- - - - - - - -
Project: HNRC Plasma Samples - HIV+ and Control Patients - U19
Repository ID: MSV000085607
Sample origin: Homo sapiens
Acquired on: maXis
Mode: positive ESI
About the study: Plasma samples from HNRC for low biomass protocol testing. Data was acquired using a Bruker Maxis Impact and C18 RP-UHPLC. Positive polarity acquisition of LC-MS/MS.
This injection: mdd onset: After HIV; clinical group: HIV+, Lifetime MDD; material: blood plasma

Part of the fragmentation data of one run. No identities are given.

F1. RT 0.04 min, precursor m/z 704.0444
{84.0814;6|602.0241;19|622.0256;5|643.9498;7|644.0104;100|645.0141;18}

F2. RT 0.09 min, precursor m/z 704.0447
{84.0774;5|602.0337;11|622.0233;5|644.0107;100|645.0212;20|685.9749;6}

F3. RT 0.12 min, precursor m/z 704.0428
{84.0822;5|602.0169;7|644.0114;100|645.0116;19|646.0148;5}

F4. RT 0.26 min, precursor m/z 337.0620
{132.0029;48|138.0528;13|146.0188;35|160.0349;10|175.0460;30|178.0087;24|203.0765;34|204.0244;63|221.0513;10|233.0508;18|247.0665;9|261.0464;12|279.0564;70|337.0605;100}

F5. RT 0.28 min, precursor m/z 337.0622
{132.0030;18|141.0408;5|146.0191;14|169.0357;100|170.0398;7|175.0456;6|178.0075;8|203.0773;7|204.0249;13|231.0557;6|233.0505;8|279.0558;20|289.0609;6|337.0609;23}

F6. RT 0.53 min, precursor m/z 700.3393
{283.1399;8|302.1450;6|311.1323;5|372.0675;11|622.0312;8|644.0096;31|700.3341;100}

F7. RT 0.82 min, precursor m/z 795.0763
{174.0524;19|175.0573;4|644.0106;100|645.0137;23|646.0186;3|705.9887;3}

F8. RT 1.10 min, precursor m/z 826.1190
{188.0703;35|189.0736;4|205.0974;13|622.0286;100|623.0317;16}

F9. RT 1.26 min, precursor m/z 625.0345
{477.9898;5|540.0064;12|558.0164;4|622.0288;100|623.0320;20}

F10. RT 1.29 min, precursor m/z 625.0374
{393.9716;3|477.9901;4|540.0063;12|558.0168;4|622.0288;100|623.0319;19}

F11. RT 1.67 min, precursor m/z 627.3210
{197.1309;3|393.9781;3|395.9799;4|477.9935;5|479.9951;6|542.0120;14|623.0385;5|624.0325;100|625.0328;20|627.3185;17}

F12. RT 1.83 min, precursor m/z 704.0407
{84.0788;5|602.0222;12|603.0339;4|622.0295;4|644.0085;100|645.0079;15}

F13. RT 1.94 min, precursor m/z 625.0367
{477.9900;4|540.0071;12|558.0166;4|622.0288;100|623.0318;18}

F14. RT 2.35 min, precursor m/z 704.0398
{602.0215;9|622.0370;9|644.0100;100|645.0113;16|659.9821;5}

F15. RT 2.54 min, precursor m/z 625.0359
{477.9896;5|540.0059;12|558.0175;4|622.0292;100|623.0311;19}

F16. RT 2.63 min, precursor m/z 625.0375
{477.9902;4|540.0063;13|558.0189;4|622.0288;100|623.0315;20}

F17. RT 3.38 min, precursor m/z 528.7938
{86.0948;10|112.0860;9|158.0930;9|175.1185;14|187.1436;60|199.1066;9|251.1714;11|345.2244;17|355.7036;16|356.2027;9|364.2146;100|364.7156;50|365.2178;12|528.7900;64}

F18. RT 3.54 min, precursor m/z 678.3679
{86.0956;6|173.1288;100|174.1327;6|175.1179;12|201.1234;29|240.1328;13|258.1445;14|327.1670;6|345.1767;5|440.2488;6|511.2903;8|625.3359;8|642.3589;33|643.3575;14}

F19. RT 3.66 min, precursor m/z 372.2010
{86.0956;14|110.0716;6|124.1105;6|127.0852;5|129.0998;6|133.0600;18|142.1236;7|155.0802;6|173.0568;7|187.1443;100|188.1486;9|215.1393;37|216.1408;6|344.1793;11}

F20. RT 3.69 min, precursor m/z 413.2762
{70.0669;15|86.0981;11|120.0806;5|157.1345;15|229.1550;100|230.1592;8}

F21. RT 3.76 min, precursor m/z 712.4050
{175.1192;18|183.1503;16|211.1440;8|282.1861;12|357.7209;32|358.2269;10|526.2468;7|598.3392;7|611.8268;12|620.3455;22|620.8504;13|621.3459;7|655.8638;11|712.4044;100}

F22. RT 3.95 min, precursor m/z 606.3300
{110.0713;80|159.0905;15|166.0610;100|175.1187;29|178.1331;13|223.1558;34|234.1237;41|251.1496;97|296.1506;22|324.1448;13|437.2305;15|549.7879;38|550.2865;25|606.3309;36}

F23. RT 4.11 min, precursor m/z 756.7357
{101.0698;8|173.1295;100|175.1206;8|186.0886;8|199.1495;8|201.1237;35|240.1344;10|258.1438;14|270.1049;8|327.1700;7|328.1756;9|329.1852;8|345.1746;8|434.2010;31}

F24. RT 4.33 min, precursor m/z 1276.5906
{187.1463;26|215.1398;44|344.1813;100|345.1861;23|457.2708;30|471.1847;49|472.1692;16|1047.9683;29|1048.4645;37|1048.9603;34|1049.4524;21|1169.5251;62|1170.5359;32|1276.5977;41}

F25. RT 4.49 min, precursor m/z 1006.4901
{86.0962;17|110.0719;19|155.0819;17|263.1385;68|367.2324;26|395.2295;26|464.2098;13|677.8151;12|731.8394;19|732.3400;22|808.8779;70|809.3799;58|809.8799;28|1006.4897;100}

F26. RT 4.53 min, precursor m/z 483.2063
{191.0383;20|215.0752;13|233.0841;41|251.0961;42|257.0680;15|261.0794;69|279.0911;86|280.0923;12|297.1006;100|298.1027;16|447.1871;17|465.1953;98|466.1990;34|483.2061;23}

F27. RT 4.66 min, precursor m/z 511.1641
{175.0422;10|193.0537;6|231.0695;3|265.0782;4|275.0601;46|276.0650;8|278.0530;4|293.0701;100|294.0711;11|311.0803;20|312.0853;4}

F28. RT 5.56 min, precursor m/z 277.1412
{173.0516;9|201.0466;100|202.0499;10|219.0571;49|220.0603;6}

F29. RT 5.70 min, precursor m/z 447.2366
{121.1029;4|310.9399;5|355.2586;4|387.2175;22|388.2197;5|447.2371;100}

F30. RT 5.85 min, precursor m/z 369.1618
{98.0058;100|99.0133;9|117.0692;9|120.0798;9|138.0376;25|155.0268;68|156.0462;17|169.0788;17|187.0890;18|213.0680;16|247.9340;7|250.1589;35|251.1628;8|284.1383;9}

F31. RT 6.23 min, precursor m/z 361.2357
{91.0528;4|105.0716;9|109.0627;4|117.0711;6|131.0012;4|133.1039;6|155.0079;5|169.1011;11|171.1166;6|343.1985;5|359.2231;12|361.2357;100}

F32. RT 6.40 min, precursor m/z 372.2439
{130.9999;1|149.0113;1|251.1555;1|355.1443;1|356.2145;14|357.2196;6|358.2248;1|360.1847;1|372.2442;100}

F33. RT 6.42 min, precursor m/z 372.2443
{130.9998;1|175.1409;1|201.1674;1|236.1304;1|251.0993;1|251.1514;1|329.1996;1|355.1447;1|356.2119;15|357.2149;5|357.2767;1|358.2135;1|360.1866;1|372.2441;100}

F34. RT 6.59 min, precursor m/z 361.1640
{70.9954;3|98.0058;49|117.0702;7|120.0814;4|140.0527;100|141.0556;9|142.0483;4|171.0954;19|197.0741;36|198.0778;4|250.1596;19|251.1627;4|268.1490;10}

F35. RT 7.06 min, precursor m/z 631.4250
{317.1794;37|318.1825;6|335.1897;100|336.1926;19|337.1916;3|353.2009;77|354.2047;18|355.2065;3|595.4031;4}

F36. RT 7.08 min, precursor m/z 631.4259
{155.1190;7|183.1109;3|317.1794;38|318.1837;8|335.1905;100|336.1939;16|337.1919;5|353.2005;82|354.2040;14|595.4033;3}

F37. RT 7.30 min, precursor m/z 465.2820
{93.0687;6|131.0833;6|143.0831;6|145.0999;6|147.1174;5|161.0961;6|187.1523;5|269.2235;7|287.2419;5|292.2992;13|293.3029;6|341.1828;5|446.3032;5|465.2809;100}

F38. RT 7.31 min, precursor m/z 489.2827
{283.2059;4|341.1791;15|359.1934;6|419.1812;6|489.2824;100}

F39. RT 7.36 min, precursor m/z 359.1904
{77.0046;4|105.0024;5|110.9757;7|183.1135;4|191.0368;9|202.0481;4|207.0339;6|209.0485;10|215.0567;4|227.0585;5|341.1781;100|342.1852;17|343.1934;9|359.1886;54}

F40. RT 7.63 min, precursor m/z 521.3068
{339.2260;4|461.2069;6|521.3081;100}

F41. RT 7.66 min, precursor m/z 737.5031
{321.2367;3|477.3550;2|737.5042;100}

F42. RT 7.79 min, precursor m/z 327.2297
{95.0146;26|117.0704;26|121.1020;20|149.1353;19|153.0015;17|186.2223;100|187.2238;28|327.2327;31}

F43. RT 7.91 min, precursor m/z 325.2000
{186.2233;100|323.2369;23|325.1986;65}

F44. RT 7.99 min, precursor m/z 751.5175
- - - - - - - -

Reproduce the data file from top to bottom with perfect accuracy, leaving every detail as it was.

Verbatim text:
Project: HNRC Plasma Samples - HIV+ and Control Patients - U19
Repository ID: MSV000085607
Sample origin: Homo sapiens
Acquired on: maXis
Mode: positive ESI
About the study: Plasma samples from HNRC for low biomass protocol testing. Data was acquired using a Bruker Maxis Impact and C18 RP-UHPLC. Positive polarity acquisition of LC-MS/MS.
This injection: mdd onset: After HIV; clinical group: HIV+, Lifetime MDD; material: blood plasma

Part of the fragmentation data of one run. No identities are given.

F1. RT 0.04 min, precursor m/z 704.0444
{84.0814;6|602.0241;19|622.0256;5|643.9498;7|644.0104;100|645.0141;18}

F2. RT 0.09 min, precursor m/z 704.0447
{84.0774;5|602.0337;11|622.0233;5|644.0107;100|645.0212;20|685.9749;6}

F3. RT 0.12 min, precursor m/z 704.0428
{84.0822;5|602.0169;7|644.0114;100|645.0116;19|646.0148;5}

F4. RT 0.26 min, precursor m/z 337.0620
{132.0029;48|138.0528;13|146.0188;35|160.0349;10|175.0460;30|178.0087;24|203.0765;34|204.0244;63|221.0513;10|233.0508;18|247.0665;9|261.0464;12|279.0564;70|337.0605;100}

F5. RT 0.28 min, precursor m/z 337.0622
{132.0030;18|141.0408;5|146.0191;14|169.0357;100|170.0398;7|175.0456;6|178.0075;8|203.0773;7|204.0249;13|231.0557;6|233.0505;8|279.0558;20|289.0609;6|337.0609;23}

F6. RT 0.53 min, precursor m/z 700.3393
{283.1399;8|302.1450;6|311.1323;5|372.0675;11|622.0312;8|644.0096;31|700.3341;100}

F7. RT 0.82 min, precursor m/z 795.0763
{174.0524;19|175.0573;4|644.0106;100|645.0137;23|646.0186;3|705.9887;3}

F8. RT 1.10 min, precursor m/z 826.1190
{188.0703;35|189.0736;4|205.0974;13|622.0286;100|623.0317;16}

F9. RT 1.26 min, precursor m/z 625.0345
{477.9898;5|540.0064;12|558.0164;4|622.0288;100|623.0320;20}

F10. RT 1.29 min, precursor m/z 625.0374
{393.9716;3|477.9901;4|540.0063;12|558.0168;4|622.0288;100|623.0319;19}

F11. RT 1.67 min, precursor m/z 627.3210
{197.1309;3|393.9781;3|395.9799;4|477.9935;5|479.9951;6|542.0120;14|623.0385;5|624.0325;100|625.0328;20|627.3185;17}

F12. RT 1.83 min, precursor m/z 704.0407
{84.0788;5|602.0222;12|603.0339;4|622.0295;4|644.0085;100|645.0079;15}

F13. RT 1.94 min, precursor m/z 625.0367
{477.9900;4|540.0071;12|558.0166;4|622.0288;100|623.0318;18}

F14. RT 2.35 min, precursor m/z 704.0398
{602.0215;9|622.0370;9|644.0100;100|645.0113;16|659.9821;5}

F15. RT 2.54 min, precursor m/z 625.0359
{477.9896;5|540.0059;12|558.0175;4|622.0292;100|623.0311;19}

F16. RT 2.63 min, precursor m/z 625.0375
{477.9902;4|540.0063;13|558.0189;4|622.0288;100|623.0315;20}

F17. RT 3.38 min, precursor m/z 528.7938
{86.0948;10|112.0860;9|158.0930;9|175.1185;14|187.1436;60|199.1066;9|251.1714;11|345.2244;17|355.7036;16|356.2027;9|364.2146;100|364.7156;50|365.2178;12|528.7900;64}

F18. RT 3.54 min, precursor m/z 678.3679
{86.0956;6|173.1288;100|174.1327;6|175.1179;12|201.1234;29|240.1328;13|258.1445;14|327.1670;6|345.1767;5|440.2488;6|511.2903;8|625.3359;8|642.3589;33|643.3575;14}

F19. RT 3.66 min, precursor m/z 372.2010
{86.0956;14|110.0716;6|124.1105;6|127.0852;5|129.0998;6|133.0600;18|142.1236;7|155.0802;6|173.0568;7|187.1443;100|188.1486;9|215.1393;37|216.1408;6|344.1793;11}

F20. RT 3.69 min, precursor m/z 413.2762
{70.0669;15|86.0981;11|120.0806;5|157.1345;15|229.1550;100|230.1592;8}

F21. RT 3.76 min, precursor m/z 712.4050
{175.1192;18|183.1503;16|211.1440;8|282.1861;12|357.7209;32|358.2269;10|526.2468;7|598.3392;7|611.8268;12|620.3455;22|620.8504;13|621.3459;7|655.8638;11|712.4044;100}

F22. RT 3.95 min, precursor m/z 606.3300
{110.0713;80|159.0905;15|166.0610;100|175.1187;29|178.1331;13|223.1558;34|234.1237;41|251.1496;97|296.1506;22|324.1448;13|437.2305;15|549.7879;38|550.2865;25|606.3309;36}

F23. RT 4.11 min, precursor m/z 756.7357
{101.0698;8|173.1295;100|175.1206;8|186.0886;8|199.1495;8|201.1237;35|240.1344;10|258.1438;14|270.1049;8|327.1700;7|328.1756;9|329.1852;8|345.1746;8|434.2010;31}

F24. RT 4.33 min, precursor m/z 1276.5906
{187.1463;26|215.1398;44|344.1813;100|345.1861;23|457.2708;30|471.1847;49|472.1692;16|1047.9683;29|1048.4645;37|1048.9603;34|1049.4524;21|1169.5251;62|1170.5359;32|1276.5977;41}

F25. RT 4.49 min, precursor m/z 1006.4901
{86.0962;17|110.0719;19|155.0819;17|263.1385;68|367.2324;26|395.2295;26|464.2098;13|677.8151;12|731.8394;19|732.3400;22|808.8779;70|809.3799;58|809.8799;28|1006.4897;100}

F26. RT 4.53 min, precursor m/z 483.2063
{191.0383;20|215.0752;13|233.0841;41|251.0961;42|257.0680;15|261.0794;69|279.0911;86|280.0923;12|297.1006;100|298.1027;16|447.1871;17|465.1953;98|466.1990;34|483.2061;23}

F27. RT 4.66 min, precursor m/z 511.1641
{175.0422;10|193.0537;6|231.0695;3|265.0782;4|275.0601;46|276.0650;8|278.0530;4|293.0701;100|294.0711;11|311.0803;20|312.0853;4}

F28. RT 5.56 min, precursor m/z 277.1412
{173.0516;9|201.0466;100|202.0499;10|219.0571;49|220.0603;6}

F29. RT 5.70 min, precursor m/z 447.2366
{121.1029;4|310.9399;5|355.2586;4|387.2175;22|388.2197;5|447.2371;100}

F30. RT 5.85 min, precursor m/z 369.1618
{98.0058;100|99.0133;9|117.0692;9|120.0798;9|138.0376;25|155.0268;68|156.0462;17|169.0788;17|187.0890;18|213.0680;16|247.9340;7|250.1589;35|251.1628;8|284.1383;9}

F31. RT 6.23 min, precursor m/z 361.2357
{91.0528;4|105.0716;9|109.0627;4|117.0711;6|131.0012;4|133.1039;6|155.0079;5|169.1011;11|171.1166;6|343.1985;5|359.2231;12|361.2357;100}

F32. RT 6.40 min, precursor m/z 372.2439
{130.9999;1|149.0113;1|251.1555;1|355.1443;1|356.2145;14|357.2196;6|358.2248;1|360.1847;1|372.2442;100}

F33. RT 6.42 min, precursor m/z 372.2443
{130.9998;1|175.1409;1|201.1674;1|236.1304;1|251.0993;1|251.1514;1|329.1996;1|355.1447;1|356.2119;15|357.2149;5|357.2767;1|358.2135;1|360.1866;1|372.2441;100}

F34. RT 6.59 min, precursor m/z 361.1640
{70.9954;3|98.0058;49|117.0702;7|120.0814;4|140.0527;100|141.0556;9|142.0483;4|171.0954;19|197.0741;36|198.0778;4|250.1596;19|251.1627;4|268.1490;10}

F35. RT 7.06 min, precursor m/z 631.4250
{317.1794;37|318.1825;6|335.1897;100|336.1926;19|337.1916;3|353.2009;77|354.2047;18|355.2065;3|595.4031;4}

F36. RT 7.08 min, precursor m/z 631.4259
{155.1190;7|183.1109;3|317.1794;38|318.1837;8|335.1905;100|336.1939;16|337.1919;5|353.2005;82|354.2040;14|595.4033;3}

F37. RT 7.30 min, precursor m/z 465.2820
{93.0687;6|131.0833;6|143.0831;6|145.0999;6|147.1174;5|161.0961;6|187.1523;5|269.2235;7|287.2419;5|292.2992;13|293.3029;6|341.1828;5|446.3032;5|465.2809;100}

F38. RT 7.31 min, precursor m/z 489.2827
{283.2059;4|341.1791;15|359.1934;6|419.1812;6|489.2824;100}

F39. RT 7.36 min, precursor m/z 359.1904
{77.0046;4|105.0024;5|110.9757;7|183.1135;4|191.0368;9|202.0481;4|207.0339;6|209.0485;10|215.0567;4|227.0585;5|341.1781;100|342.1852;17|343.1934;9|359.1886;54}

F40. RT 7.63 min, precursor m/z 521.3068
{339.2260;4|461.2069;6|521.3081;100}

F41. RT 7.66 min, precursor m/z 737.5031
{321.2367;3|477.3550;2|737.5042;100}

F42. RT 7.79 min, precursor m/z 327.2297
{95.0146;26|117.0704;26|121.1020;20|149.1353;19|153.0015;17|186.2223;100|187.2238;28|327.2327;31}

F43. RT 7.91 min, precursor m/z 325.2000
{186.2233;100|323.2369;23|325.1986;65}

F44. RT 7.99 min, precursor m/z 751.5175